Dennis Palumbo interview with David Alan Binder
Post date: Jun 4, 2016 4:08:49 PM
Dennis Palumbo interview with David Alan Binder
His bio from his website: Dennis Palumbo, M.A., MFT is a writer and licensed psychotherapist in private practice, specializing in creative issues. His newest crime novel, PHANTOM LIMB, is on sale now from Poisoned Pen Press. The book is the fourth in the series featuring psychologist and trauma expert Daniel Rinaldi.
The first Rinaldi mystery was MIRROR IMAGE, to be followed by FEVER DREAM and NIGHT TERRORS. Palumbo is also the author of WRITING FROM THE INSIDE OUT (John Wiley), as well as a collection of mystery short stories, FROM CRIME TO CRIME (Tallfellow Press).
He also blogs regularly for the Huffington Post, and writes the popular “Hollywood on the Couch” column for the PSYCHOLOGY TODAY website.
Formerly a Hollywood screenwriter, Palumbo’s credits include the feature film My Favorite Year, for which he was nominated for a WGA Award for Best Screenplay. He was also a staff writer for the ABC-TV seriesWelcome Back, Kotter, and has written numerous series episodes and pilots.
His first novel, City Wars (Bantam Books) is currently in development as a feature film, and his short fiction has appeared in Ellery Queen’s Mystery Magazine, The Strand and elsewhere. He provides articles and reviews for The New York Times, The Los Angeles Times, The Lancet, and many others.
His column, “The Writer’s Life,” appeared monthly for six years in Written By, the magazine of the Writers Guild of America. He’s also done commentary for NPR’s “All Things Considered.”
Dennis conducts workshops throughout the country. Recent appearances include the Family Therapy Network Annual Symposium, the Association for Humanistic Psychology, Cal State Northridge, the American Society of Journalists and Authors, PEN West, the Writers Guild Foundation, the Los Angeles Psychoanalytic Society and Institute, the California Association of Marriage and Family Therapists, Screenwriting Expo, USC, the Romance Writers of America, the Nieman Foundation, the Directors Guild, and UCLA.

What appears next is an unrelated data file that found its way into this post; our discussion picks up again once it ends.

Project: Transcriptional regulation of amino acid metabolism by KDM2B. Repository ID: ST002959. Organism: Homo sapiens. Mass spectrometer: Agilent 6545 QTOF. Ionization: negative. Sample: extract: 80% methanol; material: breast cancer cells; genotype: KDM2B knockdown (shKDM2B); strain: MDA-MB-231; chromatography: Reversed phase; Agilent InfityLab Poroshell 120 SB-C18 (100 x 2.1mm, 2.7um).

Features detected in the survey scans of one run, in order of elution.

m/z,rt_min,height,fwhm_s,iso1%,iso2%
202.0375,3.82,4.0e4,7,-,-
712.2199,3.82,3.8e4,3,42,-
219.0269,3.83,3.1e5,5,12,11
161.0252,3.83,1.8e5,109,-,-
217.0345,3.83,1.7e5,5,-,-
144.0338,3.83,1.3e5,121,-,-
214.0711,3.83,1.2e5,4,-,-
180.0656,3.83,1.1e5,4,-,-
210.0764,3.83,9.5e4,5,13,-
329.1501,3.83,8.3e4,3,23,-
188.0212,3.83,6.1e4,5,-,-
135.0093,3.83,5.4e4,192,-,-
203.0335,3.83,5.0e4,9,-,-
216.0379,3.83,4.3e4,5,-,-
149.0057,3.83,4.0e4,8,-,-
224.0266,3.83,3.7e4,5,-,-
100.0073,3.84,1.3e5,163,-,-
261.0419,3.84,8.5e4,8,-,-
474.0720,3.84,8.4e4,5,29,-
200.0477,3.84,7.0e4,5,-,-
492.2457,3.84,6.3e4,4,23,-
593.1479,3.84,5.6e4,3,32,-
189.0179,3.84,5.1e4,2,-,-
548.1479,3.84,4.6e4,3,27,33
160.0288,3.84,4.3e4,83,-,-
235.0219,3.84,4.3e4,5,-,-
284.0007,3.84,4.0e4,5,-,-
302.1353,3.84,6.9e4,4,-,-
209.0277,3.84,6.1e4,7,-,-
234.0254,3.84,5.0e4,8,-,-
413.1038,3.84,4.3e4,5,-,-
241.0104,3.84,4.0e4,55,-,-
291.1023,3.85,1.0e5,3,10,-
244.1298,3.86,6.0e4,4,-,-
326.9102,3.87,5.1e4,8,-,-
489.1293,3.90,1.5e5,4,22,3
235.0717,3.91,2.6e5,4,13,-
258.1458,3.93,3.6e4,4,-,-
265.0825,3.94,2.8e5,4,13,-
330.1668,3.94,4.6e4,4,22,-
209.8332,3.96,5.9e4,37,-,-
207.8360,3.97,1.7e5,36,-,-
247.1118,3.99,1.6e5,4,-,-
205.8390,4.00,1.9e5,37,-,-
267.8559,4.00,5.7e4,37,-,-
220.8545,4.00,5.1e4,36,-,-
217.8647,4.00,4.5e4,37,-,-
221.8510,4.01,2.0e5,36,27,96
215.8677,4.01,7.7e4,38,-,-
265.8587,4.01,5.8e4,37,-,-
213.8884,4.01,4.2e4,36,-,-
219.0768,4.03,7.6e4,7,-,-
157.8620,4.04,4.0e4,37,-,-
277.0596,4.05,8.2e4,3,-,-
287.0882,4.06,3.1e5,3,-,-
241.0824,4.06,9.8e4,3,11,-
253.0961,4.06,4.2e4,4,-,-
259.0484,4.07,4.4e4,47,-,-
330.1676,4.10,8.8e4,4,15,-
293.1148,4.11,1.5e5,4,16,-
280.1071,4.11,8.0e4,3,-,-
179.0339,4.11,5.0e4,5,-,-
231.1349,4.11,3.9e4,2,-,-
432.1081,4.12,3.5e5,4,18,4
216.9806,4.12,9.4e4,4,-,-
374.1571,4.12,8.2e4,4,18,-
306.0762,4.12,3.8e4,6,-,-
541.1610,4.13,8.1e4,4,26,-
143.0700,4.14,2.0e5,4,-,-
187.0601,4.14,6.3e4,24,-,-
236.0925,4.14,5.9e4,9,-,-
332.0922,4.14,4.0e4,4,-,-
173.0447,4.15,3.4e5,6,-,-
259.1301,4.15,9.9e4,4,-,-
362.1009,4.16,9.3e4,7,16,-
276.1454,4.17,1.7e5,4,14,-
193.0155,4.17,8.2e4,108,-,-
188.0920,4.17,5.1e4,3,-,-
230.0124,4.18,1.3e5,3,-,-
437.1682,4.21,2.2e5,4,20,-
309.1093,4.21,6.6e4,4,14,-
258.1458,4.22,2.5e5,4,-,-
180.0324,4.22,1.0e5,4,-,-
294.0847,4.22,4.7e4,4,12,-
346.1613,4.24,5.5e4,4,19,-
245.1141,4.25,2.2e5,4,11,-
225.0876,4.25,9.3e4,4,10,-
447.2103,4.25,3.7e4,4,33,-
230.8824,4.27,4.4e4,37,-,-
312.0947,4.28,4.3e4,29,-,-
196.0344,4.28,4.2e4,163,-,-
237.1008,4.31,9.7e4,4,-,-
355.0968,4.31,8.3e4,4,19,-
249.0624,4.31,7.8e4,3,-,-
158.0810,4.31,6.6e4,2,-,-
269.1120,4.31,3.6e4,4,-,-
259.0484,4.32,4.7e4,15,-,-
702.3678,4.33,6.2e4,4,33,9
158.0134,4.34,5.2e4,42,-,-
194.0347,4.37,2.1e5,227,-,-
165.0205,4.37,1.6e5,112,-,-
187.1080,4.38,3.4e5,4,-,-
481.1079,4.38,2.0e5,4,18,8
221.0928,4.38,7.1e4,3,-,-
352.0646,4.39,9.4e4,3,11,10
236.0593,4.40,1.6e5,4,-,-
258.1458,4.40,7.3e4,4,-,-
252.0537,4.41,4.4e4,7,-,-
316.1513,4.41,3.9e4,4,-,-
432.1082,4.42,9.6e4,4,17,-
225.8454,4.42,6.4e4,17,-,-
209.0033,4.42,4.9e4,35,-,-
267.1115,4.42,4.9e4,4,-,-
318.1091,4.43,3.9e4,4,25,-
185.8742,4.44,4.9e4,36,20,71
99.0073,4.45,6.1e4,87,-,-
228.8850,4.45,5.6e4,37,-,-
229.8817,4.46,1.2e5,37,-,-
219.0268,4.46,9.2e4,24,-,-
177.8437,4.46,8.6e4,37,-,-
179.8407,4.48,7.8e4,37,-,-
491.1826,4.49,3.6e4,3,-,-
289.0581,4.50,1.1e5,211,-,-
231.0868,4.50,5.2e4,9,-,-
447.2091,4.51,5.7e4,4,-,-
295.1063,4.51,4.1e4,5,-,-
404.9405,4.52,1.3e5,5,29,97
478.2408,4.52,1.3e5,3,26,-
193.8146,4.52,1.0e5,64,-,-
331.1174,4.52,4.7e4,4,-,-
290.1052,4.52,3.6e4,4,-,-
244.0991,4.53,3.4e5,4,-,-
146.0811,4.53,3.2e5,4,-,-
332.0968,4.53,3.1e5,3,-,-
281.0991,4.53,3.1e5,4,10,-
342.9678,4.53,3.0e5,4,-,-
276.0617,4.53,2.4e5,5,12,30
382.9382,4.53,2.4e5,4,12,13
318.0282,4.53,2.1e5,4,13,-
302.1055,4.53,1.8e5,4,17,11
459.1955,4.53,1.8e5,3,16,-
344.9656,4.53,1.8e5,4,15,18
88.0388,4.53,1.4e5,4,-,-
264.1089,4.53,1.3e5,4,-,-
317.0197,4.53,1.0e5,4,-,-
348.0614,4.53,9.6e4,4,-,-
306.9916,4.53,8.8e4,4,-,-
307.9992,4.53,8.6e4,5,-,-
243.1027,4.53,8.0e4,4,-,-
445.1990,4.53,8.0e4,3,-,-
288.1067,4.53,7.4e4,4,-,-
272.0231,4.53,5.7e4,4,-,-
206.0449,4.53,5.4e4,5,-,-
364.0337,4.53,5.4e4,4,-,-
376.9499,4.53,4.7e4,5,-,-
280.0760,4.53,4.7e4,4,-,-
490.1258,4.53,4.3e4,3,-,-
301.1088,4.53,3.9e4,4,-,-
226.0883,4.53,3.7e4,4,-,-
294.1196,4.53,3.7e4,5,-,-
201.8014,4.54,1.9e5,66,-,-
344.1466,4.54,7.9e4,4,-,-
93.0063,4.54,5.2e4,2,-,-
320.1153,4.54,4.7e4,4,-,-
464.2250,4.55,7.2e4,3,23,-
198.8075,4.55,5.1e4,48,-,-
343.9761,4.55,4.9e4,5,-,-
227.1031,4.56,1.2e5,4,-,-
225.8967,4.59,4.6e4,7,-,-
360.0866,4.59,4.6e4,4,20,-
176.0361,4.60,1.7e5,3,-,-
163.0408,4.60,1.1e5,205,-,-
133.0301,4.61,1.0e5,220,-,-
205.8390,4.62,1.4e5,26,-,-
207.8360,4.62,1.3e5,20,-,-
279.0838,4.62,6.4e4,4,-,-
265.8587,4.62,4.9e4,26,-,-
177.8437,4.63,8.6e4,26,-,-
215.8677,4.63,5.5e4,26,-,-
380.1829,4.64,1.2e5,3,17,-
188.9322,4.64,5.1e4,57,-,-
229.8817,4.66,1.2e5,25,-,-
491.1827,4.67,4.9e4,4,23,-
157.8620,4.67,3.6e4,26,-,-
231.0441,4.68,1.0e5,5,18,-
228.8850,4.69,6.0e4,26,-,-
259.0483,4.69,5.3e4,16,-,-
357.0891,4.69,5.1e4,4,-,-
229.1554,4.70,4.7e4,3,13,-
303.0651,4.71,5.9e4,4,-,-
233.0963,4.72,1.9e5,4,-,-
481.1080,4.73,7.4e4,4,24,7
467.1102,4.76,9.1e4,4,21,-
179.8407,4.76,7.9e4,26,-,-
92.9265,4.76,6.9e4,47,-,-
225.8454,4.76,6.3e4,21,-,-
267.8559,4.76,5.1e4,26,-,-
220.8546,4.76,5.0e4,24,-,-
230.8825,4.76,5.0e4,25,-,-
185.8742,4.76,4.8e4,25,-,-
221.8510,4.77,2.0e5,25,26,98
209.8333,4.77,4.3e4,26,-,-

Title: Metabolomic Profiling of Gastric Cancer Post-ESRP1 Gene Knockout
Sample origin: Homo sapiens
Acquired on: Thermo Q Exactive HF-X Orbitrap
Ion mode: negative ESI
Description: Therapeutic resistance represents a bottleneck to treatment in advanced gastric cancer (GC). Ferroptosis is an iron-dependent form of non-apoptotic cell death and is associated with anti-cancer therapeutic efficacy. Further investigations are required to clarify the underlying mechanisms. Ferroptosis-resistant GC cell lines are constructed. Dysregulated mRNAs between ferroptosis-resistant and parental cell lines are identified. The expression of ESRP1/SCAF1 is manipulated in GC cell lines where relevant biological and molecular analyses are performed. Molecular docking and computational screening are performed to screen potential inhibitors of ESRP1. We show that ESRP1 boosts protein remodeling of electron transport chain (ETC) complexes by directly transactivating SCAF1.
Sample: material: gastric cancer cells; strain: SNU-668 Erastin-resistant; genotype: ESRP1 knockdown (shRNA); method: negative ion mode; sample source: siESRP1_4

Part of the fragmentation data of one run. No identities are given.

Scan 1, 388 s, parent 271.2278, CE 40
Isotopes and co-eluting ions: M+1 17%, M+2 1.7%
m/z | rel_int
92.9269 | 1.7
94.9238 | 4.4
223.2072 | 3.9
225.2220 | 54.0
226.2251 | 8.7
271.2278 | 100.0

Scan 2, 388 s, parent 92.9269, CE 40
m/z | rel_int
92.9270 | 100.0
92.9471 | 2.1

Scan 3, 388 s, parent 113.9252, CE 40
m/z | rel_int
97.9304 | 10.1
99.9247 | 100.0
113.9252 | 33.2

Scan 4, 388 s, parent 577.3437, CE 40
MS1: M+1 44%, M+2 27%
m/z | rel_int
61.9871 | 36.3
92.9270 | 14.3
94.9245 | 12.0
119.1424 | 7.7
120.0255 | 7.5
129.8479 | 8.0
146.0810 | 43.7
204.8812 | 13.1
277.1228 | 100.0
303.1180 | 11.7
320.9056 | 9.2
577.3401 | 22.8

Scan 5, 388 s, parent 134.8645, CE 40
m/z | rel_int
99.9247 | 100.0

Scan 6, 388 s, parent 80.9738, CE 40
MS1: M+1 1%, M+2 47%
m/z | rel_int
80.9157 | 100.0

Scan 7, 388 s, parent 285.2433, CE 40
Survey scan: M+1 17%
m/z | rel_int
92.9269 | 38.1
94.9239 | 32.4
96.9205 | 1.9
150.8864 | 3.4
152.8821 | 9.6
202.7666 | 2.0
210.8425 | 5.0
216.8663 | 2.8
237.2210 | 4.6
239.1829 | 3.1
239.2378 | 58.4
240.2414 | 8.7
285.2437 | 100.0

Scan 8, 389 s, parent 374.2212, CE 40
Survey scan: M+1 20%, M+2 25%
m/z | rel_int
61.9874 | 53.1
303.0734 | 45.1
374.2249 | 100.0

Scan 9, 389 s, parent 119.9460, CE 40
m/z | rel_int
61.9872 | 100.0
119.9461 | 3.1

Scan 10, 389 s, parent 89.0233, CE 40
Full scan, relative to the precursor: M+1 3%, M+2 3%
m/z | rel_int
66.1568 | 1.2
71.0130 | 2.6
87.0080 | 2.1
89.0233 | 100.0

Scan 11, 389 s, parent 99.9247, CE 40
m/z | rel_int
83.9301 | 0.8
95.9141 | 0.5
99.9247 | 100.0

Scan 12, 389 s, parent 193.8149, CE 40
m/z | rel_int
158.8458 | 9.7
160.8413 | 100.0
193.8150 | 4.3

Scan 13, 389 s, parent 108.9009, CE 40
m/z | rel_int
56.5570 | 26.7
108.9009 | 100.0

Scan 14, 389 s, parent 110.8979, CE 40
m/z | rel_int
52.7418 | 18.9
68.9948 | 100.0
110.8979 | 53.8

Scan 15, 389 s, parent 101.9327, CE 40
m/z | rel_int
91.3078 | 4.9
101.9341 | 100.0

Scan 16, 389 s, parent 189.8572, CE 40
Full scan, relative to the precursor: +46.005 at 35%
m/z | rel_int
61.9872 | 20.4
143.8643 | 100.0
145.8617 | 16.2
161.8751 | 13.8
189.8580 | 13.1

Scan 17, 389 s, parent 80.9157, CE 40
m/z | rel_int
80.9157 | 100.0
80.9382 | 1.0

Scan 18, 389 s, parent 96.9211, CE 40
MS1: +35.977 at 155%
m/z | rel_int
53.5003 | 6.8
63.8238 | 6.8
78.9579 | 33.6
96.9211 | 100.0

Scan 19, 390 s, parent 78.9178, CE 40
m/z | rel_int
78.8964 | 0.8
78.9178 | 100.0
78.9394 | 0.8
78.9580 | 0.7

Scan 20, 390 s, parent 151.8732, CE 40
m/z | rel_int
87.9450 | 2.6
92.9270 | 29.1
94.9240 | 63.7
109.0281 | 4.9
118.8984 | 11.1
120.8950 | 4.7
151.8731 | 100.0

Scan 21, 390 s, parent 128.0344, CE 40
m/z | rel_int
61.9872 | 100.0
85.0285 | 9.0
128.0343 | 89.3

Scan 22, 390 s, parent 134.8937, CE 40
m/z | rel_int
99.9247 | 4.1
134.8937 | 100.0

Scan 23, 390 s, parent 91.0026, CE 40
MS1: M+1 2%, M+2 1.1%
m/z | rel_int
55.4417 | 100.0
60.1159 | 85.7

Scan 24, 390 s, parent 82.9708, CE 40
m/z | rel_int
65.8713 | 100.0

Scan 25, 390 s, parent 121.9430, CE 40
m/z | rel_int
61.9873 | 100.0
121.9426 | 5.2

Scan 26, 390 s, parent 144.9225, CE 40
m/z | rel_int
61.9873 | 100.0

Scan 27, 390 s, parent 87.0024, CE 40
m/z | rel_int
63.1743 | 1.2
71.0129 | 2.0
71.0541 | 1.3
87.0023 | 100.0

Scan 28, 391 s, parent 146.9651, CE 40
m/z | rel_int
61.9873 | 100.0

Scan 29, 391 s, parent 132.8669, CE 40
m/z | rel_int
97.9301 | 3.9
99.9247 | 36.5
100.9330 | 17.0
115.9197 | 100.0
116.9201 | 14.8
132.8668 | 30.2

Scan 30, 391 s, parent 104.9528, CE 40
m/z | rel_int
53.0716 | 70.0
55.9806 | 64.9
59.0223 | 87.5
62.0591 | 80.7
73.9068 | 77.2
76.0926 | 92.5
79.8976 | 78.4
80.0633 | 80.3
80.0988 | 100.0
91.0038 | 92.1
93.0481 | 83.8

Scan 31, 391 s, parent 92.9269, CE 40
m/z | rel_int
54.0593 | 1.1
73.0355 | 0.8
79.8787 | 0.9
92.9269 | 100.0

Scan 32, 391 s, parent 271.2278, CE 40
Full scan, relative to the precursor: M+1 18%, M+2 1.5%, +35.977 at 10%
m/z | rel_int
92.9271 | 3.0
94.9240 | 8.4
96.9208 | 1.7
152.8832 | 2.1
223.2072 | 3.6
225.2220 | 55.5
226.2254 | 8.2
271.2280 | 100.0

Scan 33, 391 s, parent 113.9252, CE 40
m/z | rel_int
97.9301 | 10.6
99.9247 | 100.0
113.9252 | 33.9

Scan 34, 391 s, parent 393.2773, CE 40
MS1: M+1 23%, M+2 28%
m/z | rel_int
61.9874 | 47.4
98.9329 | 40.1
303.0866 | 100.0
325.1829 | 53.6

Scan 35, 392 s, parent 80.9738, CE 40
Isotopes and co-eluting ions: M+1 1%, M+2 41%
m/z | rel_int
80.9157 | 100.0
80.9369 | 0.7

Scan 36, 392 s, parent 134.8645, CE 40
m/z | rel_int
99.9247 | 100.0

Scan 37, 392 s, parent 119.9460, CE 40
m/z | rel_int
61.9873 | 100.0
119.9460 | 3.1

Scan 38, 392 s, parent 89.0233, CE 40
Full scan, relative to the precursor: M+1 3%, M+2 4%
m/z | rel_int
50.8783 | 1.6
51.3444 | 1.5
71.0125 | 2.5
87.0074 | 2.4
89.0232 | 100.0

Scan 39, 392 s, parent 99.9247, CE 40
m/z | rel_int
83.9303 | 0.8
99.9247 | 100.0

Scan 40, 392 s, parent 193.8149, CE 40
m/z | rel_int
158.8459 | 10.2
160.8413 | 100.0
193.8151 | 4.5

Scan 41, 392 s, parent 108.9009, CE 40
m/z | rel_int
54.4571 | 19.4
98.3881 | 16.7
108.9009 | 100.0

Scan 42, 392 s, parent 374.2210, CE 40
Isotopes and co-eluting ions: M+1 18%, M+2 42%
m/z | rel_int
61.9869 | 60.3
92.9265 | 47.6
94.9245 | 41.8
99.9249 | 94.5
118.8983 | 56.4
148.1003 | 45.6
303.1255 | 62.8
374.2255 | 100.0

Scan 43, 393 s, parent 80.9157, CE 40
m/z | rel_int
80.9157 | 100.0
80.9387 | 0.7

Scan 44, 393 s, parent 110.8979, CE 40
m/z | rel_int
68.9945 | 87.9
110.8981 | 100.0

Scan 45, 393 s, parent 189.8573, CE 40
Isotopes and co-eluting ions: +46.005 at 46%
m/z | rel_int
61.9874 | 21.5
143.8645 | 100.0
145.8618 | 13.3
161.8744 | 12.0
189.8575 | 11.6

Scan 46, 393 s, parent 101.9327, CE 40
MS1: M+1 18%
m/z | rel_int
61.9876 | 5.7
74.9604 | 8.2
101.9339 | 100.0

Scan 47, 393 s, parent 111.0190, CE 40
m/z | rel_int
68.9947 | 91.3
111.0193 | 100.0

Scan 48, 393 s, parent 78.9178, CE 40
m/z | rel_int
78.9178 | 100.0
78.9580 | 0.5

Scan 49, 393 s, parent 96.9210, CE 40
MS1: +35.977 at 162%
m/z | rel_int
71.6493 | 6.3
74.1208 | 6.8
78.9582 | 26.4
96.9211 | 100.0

His work helping writers has been profiled in The New York Times, Premiere Magazine, Fade In, Angeleno, GQ, The Los Angeles Times and other publications, as well as on NPR and CNN.
A graduate of the University of Pittsburgh and Pepperdine University, he serves on the faculty of UCLA Extension, where he was named Outstanding Teacher of the Year.
1. How do you pronounce your name (only answer if appropriate)?
“Palumbo,” pronounced just like Columbo
2. Where are you currently living (at least the state or if outside US then Country)?
Los Angeles, California
3. What is the most important thing that you have learned in your writing experience, so far?
I’ve learned not to spend too much time thinking and brooding about the work, but just doing it. In other words, writing begets writing. Every hour spent bemoaning the fact you’re not writing is a wasted hour. I like a quote from former screenwriter Frederick Raphael: “For a writer there is only one definition of work---pages that are there in the evening that weren’t there in the morning.”
4. What would you say is your most interesting writing, publishing, editing or illustrating quirk?
I don’t know if this qualifies as a quirk, but though I write very twisty mystery thrillers, I never outline. I prefer to make it up as I go along, even though that requires going back over earlier pages and revising them based on how the story’s turning out. For example, I usually don’t know who the bad guy is till mid-way through the book. Which means I then have to go back to earlier chapters and lay in some appropriate clues to his/her identity.